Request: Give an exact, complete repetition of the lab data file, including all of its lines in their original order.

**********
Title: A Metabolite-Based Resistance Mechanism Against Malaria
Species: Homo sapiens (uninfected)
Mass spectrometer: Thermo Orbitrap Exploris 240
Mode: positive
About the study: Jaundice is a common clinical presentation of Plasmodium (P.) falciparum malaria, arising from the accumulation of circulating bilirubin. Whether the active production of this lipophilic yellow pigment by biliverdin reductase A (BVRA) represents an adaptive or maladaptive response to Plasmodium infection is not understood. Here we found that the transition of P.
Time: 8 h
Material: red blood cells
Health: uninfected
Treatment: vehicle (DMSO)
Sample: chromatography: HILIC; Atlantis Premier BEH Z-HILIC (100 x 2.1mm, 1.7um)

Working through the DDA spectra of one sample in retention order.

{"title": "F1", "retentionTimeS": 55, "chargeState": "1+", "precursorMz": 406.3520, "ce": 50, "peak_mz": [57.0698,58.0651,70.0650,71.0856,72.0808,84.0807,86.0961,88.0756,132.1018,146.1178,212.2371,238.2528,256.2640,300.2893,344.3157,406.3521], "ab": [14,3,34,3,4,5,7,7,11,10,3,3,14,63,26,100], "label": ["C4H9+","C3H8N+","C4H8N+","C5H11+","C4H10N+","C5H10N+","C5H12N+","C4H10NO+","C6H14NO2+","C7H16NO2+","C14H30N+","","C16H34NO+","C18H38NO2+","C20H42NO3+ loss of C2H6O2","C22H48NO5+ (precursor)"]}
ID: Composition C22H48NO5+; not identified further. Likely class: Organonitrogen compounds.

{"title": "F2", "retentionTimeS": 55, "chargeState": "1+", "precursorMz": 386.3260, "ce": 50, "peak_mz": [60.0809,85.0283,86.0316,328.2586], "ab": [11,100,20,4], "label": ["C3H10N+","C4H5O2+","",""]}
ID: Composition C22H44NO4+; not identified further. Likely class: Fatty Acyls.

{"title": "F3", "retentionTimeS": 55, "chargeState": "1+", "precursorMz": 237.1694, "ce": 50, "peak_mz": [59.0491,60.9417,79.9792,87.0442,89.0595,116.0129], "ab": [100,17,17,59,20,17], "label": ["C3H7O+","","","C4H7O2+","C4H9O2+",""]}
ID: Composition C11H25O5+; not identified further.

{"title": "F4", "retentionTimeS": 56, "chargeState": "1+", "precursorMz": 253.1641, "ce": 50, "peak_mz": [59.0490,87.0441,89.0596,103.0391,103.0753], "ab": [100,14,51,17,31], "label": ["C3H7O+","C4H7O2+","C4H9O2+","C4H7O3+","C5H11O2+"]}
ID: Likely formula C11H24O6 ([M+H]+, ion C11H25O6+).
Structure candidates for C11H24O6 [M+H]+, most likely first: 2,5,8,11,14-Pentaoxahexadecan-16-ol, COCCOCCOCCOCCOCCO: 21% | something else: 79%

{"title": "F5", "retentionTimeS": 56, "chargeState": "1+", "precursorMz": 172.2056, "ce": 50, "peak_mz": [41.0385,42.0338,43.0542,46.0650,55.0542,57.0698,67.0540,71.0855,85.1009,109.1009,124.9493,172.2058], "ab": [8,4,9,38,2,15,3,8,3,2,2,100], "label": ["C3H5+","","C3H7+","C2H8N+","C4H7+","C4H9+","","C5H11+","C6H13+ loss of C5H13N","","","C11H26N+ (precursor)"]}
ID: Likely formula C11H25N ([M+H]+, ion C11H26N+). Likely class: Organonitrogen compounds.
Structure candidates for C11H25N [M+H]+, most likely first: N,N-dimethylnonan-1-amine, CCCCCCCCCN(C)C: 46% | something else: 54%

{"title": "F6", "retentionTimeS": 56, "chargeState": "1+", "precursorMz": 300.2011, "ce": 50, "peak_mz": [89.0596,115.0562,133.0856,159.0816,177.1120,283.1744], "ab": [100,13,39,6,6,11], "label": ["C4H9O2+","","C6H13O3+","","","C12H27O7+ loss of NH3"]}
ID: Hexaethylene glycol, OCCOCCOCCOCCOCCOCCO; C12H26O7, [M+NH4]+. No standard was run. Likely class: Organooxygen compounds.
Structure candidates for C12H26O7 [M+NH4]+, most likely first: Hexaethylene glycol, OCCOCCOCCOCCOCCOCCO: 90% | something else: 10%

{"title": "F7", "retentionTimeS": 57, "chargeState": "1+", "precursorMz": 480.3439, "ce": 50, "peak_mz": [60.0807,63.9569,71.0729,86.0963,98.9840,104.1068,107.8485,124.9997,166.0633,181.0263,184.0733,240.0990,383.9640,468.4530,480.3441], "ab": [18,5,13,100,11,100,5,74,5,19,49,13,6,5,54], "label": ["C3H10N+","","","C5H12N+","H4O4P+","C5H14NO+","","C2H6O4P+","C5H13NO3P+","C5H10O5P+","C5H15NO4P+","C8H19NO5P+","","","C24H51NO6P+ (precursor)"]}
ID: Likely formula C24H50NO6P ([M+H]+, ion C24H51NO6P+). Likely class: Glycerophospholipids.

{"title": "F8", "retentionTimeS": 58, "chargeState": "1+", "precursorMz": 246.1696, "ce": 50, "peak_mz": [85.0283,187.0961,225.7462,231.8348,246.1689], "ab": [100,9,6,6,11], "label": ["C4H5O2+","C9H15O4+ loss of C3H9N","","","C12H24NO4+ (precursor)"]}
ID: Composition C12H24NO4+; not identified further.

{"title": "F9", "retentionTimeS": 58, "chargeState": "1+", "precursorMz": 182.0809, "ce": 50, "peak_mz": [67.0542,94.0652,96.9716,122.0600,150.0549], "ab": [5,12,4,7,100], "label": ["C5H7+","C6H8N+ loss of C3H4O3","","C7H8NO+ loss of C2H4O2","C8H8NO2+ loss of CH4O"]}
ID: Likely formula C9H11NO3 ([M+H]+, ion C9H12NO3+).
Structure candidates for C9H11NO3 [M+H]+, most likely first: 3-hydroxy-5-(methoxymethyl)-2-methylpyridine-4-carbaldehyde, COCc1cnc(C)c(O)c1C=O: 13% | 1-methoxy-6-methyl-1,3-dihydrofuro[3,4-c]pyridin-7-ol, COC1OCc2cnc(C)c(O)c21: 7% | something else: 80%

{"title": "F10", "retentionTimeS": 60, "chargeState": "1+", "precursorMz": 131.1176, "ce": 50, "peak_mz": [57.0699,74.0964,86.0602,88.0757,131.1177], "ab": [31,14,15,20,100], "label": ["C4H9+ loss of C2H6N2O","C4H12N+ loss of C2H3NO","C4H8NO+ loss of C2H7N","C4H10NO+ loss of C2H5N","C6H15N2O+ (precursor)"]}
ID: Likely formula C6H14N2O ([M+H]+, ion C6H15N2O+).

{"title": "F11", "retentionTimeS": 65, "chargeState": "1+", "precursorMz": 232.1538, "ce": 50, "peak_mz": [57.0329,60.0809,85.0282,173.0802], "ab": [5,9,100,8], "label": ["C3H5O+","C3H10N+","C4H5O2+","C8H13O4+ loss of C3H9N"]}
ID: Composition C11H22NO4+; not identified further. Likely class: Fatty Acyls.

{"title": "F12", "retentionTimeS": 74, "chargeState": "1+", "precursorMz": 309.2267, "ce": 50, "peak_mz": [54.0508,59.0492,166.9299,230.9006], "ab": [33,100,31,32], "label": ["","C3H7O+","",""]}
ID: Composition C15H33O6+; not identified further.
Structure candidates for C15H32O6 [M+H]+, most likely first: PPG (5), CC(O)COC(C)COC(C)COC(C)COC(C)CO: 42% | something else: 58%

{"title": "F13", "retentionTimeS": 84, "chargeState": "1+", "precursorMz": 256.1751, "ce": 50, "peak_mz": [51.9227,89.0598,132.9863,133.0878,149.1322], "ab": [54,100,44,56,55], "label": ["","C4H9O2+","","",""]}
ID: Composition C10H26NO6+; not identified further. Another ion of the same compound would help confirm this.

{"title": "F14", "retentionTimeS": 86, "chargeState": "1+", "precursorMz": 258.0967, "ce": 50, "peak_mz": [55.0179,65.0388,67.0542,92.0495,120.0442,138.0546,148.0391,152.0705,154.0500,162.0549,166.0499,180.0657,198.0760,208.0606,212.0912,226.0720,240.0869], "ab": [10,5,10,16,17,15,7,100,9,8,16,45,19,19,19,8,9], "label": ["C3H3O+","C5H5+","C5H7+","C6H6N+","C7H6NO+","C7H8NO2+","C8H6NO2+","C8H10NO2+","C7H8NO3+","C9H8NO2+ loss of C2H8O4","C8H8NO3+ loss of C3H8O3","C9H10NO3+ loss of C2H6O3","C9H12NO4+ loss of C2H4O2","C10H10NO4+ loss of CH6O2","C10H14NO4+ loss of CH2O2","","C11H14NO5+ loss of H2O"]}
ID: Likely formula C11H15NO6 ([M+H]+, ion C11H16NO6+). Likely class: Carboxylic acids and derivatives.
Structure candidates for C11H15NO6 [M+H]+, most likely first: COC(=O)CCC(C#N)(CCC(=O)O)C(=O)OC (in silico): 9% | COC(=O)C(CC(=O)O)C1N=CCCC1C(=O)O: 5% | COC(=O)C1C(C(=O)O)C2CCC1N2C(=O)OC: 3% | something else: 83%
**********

Title: A Metabolite-Based Resistance Mechanism Against Malaria
Species: Homo sapiens (uninfected)
Mass spectrometer: Thermo Orbitrap Exploris 240
Mode: positive
About the study: Jaundice is a common clinical presentation of Plasmodium (P.) falciparum malaria, arising from the accumulation of circulating bilirubin. Whether the active production of this lipophilic yellow pigment by biliverdin reductase A (BVRA) represents an adaptive or maladaptive response to Plasmodium infection is not understood. Here we found that the transition of P.
Time: 8 h
Material: red blood cells
Health: uninfected
Treatment: vehicle (DMSO)
Sample: chromatography: HILIC; Atlantis Premier BEH Z-HILIC (100 x 2.1mm, 1.7um)

Working through the DDA spectra of one sample in retention order.

{"title": "F1", "retentionTimeS": 55, "chargeState": "1+", "precursorMz": 406.3520, "ce": 50, "peak_mz": [57.0698,58.0651,70.0650,71.0856,72.0808,84.0807,86.0961,88.0756,132.1018,146.1178,212.2371,238.2528,256.2640,300.2893,344.3157,406.3521], "ab": [14,3,34,3,4,5,7,7,11,10,3,3,14,63,26,100], "label": ["C4H9+","C3H8N+","C4H8N+","C5H11+","C4H10N+","C5H10N+","C5H12N+","C4H10NO+","C6H14NO2+","C7H16NO2+","C14H30N+","","C16H34NO+","C18H38NO2+","C20H42NO3+ loss of C2H6O2","C22H48NO5+ (precursor)"]}
ID: Composition C22H48NO5+; not identified further. Likely class: Organonitrogen compounds.

{"title": "F2", "retentionTimeS": 55, "chargeState": "1+", "precursorMz": 386.3260, "ce": 50, "peak_mz": [60.0809,85.0283,86.0316,328.2586], "ab": [11,100,20,4], "label": ["C3H10N+","C4H5O2+","",""]}
ID: Composition C22H44NO4+; not identified further. Likely class: Fatty Acyls.

{"title": "F3", "retentionTimeS": 55, "chargeState": "1+", "precursorMz": 237.1694, "ce": 50, "peak_mz": [59.0491,60.9417,79.9792,87.0442,89.0595,116.0129], "ab": [100,17,17,59,20,17], "label": ["C3H7O+","","","C4H7O2+","C4H9O2+",""]}
ID: Composition C11H25O5+; not identified further.

{"title": "F4", "retentionTimeS": 56, "chargeState": "1+", "precursorMz": 253.1641, "ce": 50, "peak_mz": [59.0490,87.0441,89.0596,103.0391,103.0753], "ab": [100,14,51,17,31], "label": ["C3H7O+","C4H7O2+","C4H9O2+","C4H7O3+","C5H11O2+"]}
ID: Likely formula C11H24O6 ([M+H]+, ion C11H25O6+).
Structure candidates for C11H24O6 [M+H]+, most likely first: 2,5,8,11,14-Pentaoxahexadecan-16-ol, COCCOCCOCCOCCOCCO: 21% | something else: 79%

{"title": "F5", "retentionTimeS": 56, "chargeState": "1+", "precursorMz": 172.2056, "ce": 50, "peak_mz": [41.0385,42.0338,43.0542,46.0650,55.0542,57.0698,67.0540,71.0855,85.1009,109.1009,124.9493,172.2058], "ab": [8,4,9,38,2,15,3,8,3,2,2,100], "label": ["C3H5+","","C3H7+","C2H8N+","C4H7+","C4H9+","","C5H11+","C6H13+ loss of C5H13N","","","C11H26N+ (precursor)"]}
ID: Likely formula C11H25N ([M+H]+, ion C11H26N+). Likely class: Organonitrogen compounds.
Structure candidates for C11H25N [M+H]+, most likely first: N,N-dimethylnonan-1-amine, CCCCCCCCCN(C)C: 46% | something else: 54%

{"title": "F6", "retentionTimeS": 56, "chargeState": "1+", "precursorMz": 300.2011, "ce": 50, "peak_mz": [89.0596,115.0562,133.0856,159.0816,177.1120,283.1744], "ab": [100,13,39,6,6,11], "label": ["C4H9O2+","","C6H13O3+","","","C12H27O7+ loss of NH3"]}
ID: Hexaethylene glycol, OCCOCCOCCOCCOCCOCCO; C12H26O7, [M+NH4]+. No standard was run. Likely class: Organooxygen compounds.
Structure candidates for C12H26O7 [M+NH4]+, most likely first: Hexaethylene glycol, OCCOCCOCCOCCOCCOCCO: 90% | something else: 10%

{"title": "F7", "retentionTimeS": 57, "chargeState": "1+", "precursorMz": 480.3439, "ce": 50, "peak_mz": [60.0807,63.9569,71.0729,86.0963,98.9840,104.1068,107.8485,124.9997,166.0633,181.0263,184.0733,240.0990,383.9640,468.4530,480.3441], "ab": [18,5,13,100,11,100,5,74,5,19,49,13,6,5,54], "label": ["C3H10N+","","","C5H12N+","H4O4P+","C5H14NO+","","C2H6O4P+","C5H13NO3P+","C5H10O5P+","C5H15NO4P+","C8H19NO5P+","","","C24H51NO6P+ (precursor)"]}
ID: Likely formula C24H50NO6P ([M+H]+, ion C24H51NO6P+). Likely class: Glycerophospholipids.

{"title": "F8", "retentionTimeS": 58, "chargeState": "1+", "precursorMz": 246.1696, "ce": 50, "peak_mz": [85.0283,187.0961,225.7462,231.8348,246.1689], "ab": [100,9,6,6,11], "label": ["C4H5O2+","C9H15O4+ loss of C3H9N","","","C12H24NO4+ (precursor)"]}
ID: Composition C12H24NO4+; not identified further.

{"title": "F9", "retentionTimeS": 58, "chargeState": "1+", "precursorMz": 182.0809, "ce": 50, "peak_mz": [67.0542,94.0652,96.9716,122.0600,150.0549], "ab": [5,12,4,7,100], "label": ["C5H7+","C6H8N+ loss of C3H4O3","","C7H8NO+ loss of C2H4O2","C8H8NO2+ loss of CH4O"]}
ID: Likely formula C9H11NO3 ([M+H]+, ion C9H12NO3+).
Structure candidates for C9H11NO3 [M+H]+, most likely first: 3-hydroxy-5-(methoxymethyl)-2-methylpyridine-4-carbaldehyde, COCc1cnc(C)c(O)c1C=O: 13% | 1-methoxy-6-methyl-1,3-dihydrofuro[3,4-c]pyridin-7-ol, COC1OCc2cnc(C)c(O)c21: 7% | something else: 80%

{"title": "F10", "retentionTimeS": 60, "chargeState": "1+", "precursorMz": 131.1176, "ce": 50, "peak_mz": [57.0699,74.0964,86.0602,88.0757,131.1177], "ab": [31,14,15,20,100], "label": ["C4H9+ loss of C2H6N2O","C4H12N+ loss of C2H3NO","C4H8NO+ loss of C2H7N","C4H10NO+ loss of C2H5N","C6H15N2O+ (precursor)"]}
ID: Likely formula C6H14N2O ([M+H]+, ion C6H15N2O+).

{"title": "F11", "retentionTimeS": 65, "chargeState": "1+", "precursorMz": 232.1538, "ce": 50, "peak_mz": [57.0329,60.0809,85.0282,173.0802], "ab": [5,9,100,8], "label": ["C3H5O+","C3H10N+","C4H5O2+","C8H13O4+ loss of C3H9N"]}
ID: Composition C11H22NO4+; not identified further. Likely class: Fatty Acyls.

{"title": "F12", "retentionTimeS": 74, "chargeState": "1+", "precursorMz": 309.2267, "ce": 50, "peak_mz": [54.0508,59.0492,166.9299,230.9006], "ab": [33,100,31,32], "label": ["","C3H7O+","",""]}
ID: Composition C15H33O6+; not identified further.
Structure candidates for C15H32O6 [M+H]+, most likely first: PPG (5), CC(O)COC(C)COC(C)COC(C)COC(C)CO: 42% | something else: 58%

{"title": "F13", "retentionTimeS": 84, "chargeState": "1+", "precursorMz": 256.1751, "ce": 50, "peak_mz": [51.9227,89.0598,132.9863,133.0878,149.1322], "ab": [54,100,44,56,55], "label": ["","C4H9O2+","","",""]}
ID: Composition C10H26NO6+; not identified further. Another ion of the same compound would help confirm this.

{"title": "F14", "retentionTimeS": 86, "chargeState": "1+", "precursorMz": 258.0967, "ce": 50, "peak_mz": [55.0179,65.0388,67.0542,92.0495,120.0442,138.0546,148.0391,152.0705,154.0500,162.0549,166.0499,180.0657,198.0760,208.0606,212.0912,226.0720,240.0869], "ab": [10,5,10,16,17,15,7,100,9,8,16,45,19,19,19,8,9], "label": ["C3H3O+","C5H5+","C5H7+","C6H6N+","C7H6NO+","C7H8NO2+","C8H6NO2+","C8H10NO2+","C7H8NO3+","C9H8NO2+ loss of C2H8O4","C8H8NO3+ loss of C3H8O3","C9H10NO3+ loss of C2H6O3","C9H12NO4+ loss of C2H4O2","C10H10NO4+ loss of CH6O2","C10H14NO4+ loss of CH2O2","","C11H14NO5+ loss of H2O"]}
ID: Likely formula C11H15NO6 ([M+H]+, ion C11H16NO6+). Likely class: Carboxylic acids and derivatives.
Structure candidates for C11H15NO6 [M+H]+, most likely first: COC(=O)CCC(C#N)(CCC(=O)O)C(=O)OC (in silico): 9% | COC(=O)C(CC(=O)O)C1N=CCCC1C(=O)O: 5% | COC(=O)C1C(C(=O)O)C2CCC1N2C(=O)OC: 3% | something else: 83%